2020 has been a difficult year because of the COVID-19 pandemic. Children faced unique challenges- with global school closures, cessation of important services like vaccination campaigns, rising economic and food insecurity. Threats like natural disasters and outbreaks of conflict created further hardships for children around the world. 

Although most of us will probably be happy to leave 2020 behind - we’d like to shine a little light in the darkness by sharing our top stories of success for children. Because in spite of the ongoing COVID-19 pandemic, UNICEF continued to make strides in protecting every child’s right to a childhood.

1) Finding new ways to reach children with life-saving vaccines

[© UNICEF/UNI309869// Frank Dejongh]

The outbreak of COVID-19 initially resulted in the cessation of vital vaccination campaigns but recognizing the importance for children to receive routine vaccines, UNICEF began developing new methods for delivering vaccinations, to ensure the health and safety of children, families and healthcare workers.

In Venezuela, UNICEF was able to reach 1,300 children of the Eñepá and Hoti indigenous groups with polio, yellow fever, and measles vaccines, transporting the vaccines and healthcare workers first by light plane and then canoe to the Eñepá and Hoti communities. In the Democratic Republic of Congo, UNICEF vaccinated over 150,000 children, ages 6 months to 5 years against the ongoing measles outbreak. Finally in Fall 2020, healthcare workers in Pakistan went door-to-door to vaccinate 39 million children under the age of 5 around the country against polio.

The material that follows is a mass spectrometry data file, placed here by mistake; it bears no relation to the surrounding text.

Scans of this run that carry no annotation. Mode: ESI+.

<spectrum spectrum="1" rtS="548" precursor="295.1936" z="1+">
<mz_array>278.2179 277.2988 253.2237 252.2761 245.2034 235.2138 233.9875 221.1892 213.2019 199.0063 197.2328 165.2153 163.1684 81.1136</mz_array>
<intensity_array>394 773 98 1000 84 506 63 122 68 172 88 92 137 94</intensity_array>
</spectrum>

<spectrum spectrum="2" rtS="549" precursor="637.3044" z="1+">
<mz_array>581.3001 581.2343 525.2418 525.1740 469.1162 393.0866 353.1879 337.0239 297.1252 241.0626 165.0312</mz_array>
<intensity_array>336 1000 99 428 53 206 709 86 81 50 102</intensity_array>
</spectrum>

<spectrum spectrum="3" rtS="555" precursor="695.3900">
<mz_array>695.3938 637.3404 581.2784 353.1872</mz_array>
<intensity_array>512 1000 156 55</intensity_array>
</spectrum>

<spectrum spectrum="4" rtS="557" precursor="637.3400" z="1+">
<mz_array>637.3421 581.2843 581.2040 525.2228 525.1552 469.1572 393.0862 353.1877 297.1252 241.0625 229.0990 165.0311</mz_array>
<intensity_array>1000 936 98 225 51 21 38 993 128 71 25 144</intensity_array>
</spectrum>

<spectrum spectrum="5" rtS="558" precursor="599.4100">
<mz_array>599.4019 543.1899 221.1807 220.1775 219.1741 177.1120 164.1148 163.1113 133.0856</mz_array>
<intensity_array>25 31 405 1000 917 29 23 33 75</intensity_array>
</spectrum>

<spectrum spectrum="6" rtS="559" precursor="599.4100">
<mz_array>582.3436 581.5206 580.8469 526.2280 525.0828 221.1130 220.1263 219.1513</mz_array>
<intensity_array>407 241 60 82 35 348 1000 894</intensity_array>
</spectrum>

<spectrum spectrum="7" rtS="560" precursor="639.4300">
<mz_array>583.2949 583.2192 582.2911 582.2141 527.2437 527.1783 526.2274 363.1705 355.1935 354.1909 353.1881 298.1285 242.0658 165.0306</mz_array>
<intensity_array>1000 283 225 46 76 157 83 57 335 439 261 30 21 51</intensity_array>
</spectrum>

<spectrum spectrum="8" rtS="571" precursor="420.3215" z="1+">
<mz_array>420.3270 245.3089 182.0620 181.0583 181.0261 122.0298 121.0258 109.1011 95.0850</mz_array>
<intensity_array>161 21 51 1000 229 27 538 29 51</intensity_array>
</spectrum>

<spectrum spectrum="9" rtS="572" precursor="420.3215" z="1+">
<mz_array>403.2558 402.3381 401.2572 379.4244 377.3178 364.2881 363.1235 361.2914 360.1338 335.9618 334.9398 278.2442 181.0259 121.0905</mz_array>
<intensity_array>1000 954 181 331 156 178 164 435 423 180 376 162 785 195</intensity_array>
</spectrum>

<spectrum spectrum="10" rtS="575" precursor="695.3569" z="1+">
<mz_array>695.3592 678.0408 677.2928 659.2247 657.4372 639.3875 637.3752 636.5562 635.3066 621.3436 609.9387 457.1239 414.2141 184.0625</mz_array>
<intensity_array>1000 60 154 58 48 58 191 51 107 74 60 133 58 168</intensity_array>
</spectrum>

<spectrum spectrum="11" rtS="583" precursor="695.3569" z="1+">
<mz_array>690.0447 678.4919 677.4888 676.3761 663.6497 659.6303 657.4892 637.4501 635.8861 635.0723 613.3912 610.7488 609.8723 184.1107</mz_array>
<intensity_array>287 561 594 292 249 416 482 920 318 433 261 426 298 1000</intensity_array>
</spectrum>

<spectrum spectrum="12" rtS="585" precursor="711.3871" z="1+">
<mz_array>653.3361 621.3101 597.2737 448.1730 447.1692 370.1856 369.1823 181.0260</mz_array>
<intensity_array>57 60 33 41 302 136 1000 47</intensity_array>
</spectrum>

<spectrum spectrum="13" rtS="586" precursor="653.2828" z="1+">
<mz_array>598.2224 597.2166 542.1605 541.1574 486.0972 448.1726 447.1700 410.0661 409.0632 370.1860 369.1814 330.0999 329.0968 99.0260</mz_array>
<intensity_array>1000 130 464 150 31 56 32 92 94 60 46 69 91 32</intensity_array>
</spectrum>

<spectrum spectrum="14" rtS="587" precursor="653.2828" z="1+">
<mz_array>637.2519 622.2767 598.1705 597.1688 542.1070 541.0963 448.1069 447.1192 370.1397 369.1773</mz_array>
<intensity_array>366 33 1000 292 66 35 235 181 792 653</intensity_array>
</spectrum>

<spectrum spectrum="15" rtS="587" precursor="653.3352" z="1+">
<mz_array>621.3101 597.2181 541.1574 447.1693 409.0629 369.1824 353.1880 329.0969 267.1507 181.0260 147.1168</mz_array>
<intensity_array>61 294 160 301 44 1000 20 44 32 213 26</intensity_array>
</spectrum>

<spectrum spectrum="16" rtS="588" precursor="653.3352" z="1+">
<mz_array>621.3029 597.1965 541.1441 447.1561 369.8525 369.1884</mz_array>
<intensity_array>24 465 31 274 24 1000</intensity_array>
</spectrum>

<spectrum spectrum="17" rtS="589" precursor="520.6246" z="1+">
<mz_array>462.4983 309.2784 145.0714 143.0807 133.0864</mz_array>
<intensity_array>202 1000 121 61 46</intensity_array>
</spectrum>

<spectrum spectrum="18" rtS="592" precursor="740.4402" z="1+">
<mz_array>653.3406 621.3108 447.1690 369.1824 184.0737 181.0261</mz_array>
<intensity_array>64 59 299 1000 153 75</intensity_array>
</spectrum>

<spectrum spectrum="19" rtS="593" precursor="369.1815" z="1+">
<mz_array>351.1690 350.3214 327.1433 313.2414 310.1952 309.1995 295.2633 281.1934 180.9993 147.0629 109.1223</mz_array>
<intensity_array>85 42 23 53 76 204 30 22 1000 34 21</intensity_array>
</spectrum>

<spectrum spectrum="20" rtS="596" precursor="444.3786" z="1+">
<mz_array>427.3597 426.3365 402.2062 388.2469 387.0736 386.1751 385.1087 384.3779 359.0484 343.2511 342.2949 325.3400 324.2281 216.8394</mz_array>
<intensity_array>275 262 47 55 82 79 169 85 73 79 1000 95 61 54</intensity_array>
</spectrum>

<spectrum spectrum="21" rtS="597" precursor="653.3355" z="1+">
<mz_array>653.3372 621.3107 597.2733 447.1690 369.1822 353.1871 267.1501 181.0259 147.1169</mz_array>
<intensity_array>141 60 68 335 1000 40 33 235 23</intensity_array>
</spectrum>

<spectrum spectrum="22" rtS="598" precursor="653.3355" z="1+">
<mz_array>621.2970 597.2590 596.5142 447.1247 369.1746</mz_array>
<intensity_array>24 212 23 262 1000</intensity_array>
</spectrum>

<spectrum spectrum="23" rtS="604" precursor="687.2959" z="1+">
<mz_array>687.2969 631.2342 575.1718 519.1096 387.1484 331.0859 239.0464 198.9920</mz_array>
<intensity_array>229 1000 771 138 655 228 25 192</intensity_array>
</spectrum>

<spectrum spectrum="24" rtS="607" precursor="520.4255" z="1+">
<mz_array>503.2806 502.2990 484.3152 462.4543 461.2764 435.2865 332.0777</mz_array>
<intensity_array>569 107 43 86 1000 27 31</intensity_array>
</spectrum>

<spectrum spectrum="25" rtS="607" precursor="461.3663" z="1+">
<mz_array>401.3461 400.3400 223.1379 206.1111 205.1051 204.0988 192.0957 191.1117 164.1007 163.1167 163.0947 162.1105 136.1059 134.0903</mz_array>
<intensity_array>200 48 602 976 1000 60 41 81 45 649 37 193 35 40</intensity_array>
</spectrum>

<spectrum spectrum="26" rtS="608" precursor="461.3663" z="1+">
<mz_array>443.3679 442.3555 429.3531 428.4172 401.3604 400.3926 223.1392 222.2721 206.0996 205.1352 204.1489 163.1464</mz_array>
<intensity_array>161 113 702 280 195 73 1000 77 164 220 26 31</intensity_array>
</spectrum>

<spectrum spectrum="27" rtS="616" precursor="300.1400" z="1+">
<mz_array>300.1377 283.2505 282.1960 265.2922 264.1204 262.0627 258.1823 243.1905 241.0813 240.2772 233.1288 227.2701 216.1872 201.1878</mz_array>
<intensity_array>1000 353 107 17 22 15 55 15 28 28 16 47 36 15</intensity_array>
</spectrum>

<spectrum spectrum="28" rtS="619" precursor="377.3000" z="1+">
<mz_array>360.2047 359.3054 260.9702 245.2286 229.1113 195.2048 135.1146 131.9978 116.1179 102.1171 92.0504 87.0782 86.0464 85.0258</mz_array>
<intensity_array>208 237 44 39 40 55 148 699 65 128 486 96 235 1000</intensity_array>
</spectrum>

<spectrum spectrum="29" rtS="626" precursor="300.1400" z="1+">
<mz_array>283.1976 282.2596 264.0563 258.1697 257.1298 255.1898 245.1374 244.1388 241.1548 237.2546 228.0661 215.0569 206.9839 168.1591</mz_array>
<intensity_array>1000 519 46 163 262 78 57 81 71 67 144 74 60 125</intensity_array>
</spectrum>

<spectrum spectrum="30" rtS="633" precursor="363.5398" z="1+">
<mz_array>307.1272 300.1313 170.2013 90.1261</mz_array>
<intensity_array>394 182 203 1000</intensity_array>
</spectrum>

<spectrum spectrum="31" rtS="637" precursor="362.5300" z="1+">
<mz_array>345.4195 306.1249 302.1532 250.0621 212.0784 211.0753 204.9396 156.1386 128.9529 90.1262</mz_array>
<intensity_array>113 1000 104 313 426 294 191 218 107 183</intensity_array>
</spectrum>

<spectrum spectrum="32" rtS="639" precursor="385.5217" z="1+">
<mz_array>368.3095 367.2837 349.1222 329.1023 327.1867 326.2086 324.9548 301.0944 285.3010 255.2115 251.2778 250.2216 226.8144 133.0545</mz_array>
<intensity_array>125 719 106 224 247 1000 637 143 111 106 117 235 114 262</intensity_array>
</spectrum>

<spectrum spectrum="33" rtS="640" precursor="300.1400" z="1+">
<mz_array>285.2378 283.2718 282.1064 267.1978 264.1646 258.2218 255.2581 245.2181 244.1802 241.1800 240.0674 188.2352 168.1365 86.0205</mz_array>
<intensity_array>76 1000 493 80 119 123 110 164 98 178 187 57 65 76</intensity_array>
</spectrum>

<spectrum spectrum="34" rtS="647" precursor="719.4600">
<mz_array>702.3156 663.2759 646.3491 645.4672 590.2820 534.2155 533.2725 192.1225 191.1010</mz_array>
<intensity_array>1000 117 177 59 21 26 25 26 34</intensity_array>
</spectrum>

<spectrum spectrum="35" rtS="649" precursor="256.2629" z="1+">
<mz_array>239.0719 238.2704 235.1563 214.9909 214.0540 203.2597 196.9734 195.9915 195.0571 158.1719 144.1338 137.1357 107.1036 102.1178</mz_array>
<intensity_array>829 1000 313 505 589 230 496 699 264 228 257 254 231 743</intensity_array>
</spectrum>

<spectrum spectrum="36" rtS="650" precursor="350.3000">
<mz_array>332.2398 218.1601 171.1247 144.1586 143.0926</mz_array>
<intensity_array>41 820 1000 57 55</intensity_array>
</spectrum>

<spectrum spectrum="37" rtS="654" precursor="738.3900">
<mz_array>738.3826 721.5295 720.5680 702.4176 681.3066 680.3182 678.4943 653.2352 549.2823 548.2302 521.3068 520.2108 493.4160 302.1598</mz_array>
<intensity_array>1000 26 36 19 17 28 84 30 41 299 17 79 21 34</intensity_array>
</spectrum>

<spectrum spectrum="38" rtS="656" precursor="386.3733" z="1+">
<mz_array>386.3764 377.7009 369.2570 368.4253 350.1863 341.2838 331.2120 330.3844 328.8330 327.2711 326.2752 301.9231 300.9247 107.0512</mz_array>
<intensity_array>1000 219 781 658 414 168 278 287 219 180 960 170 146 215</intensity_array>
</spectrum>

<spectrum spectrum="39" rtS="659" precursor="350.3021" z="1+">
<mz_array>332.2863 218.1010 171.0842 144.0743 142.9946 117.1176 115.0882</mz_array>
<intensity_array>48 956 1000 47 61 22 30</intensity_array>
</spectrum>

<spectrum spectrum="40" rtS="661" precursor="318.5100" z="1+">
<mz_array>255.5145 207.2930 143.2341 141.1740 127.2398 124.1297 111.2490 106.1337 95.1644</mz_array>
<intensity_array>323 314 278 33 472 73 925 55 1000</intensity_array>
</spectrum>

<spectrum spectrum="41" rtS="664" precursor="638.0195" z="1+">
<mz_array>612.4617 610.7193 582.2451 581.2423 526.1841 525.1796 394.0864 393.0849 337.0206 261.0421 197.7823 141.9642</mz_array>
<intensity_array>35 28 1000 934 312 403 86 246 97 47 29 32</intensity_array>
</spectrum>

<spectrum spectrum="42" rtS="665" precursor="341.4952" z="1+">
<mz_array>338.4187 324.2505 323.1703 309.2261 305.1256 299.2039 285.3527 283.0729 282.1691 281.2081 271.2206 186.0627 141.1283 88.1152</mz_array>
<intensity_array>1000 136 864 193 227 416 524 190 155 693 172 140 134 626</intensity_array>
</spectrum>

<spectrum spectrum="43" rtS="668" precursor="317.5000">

2) Amplifying the voices of Canadian youth and providing them a platform to speak out


2020 was a tough year for children and youth in Canada. An entire generation of kids missed on the key milestones of being young: graduations, proms, sports, and clubs. More importantly, they missed months of school and social interaction with their friends and family. 7 out of 10 young people reported that COVID-19 had negatively impacted their mental health. 

Yet, young people in Canada showed that the pandemic was no match for the power of youth voice and stayed in to speak out on the issues that matter most to them. While adults were working to build back better, young people were working on reimagine the future. Youth in Canada spoke out on COVID-19 through their Kids of Canada blogs, answered questions on the pandemic through our U-Report platform and made recommendations to improve the future of Canada. The Reimagine Playbook, written by youth who participated in UNICEF Canada’s National Child Day event, sought to inspire a better future for young people in Canada with recommendations on education, mental health, Indigenous sovereignty, climate change, democracy, and systemic racism.

3) Protection for migrant and refugee children, returning home and abroad

[© UNICEF/UN0229233/Herwig]

One of the biggest questions UNICEF faced in our child protection response during COVID-19 was how do you shelter at home when home is a temporary shelter in a refugee or internally displaced persons (IDP) camp, or a foreign city, far from your home country?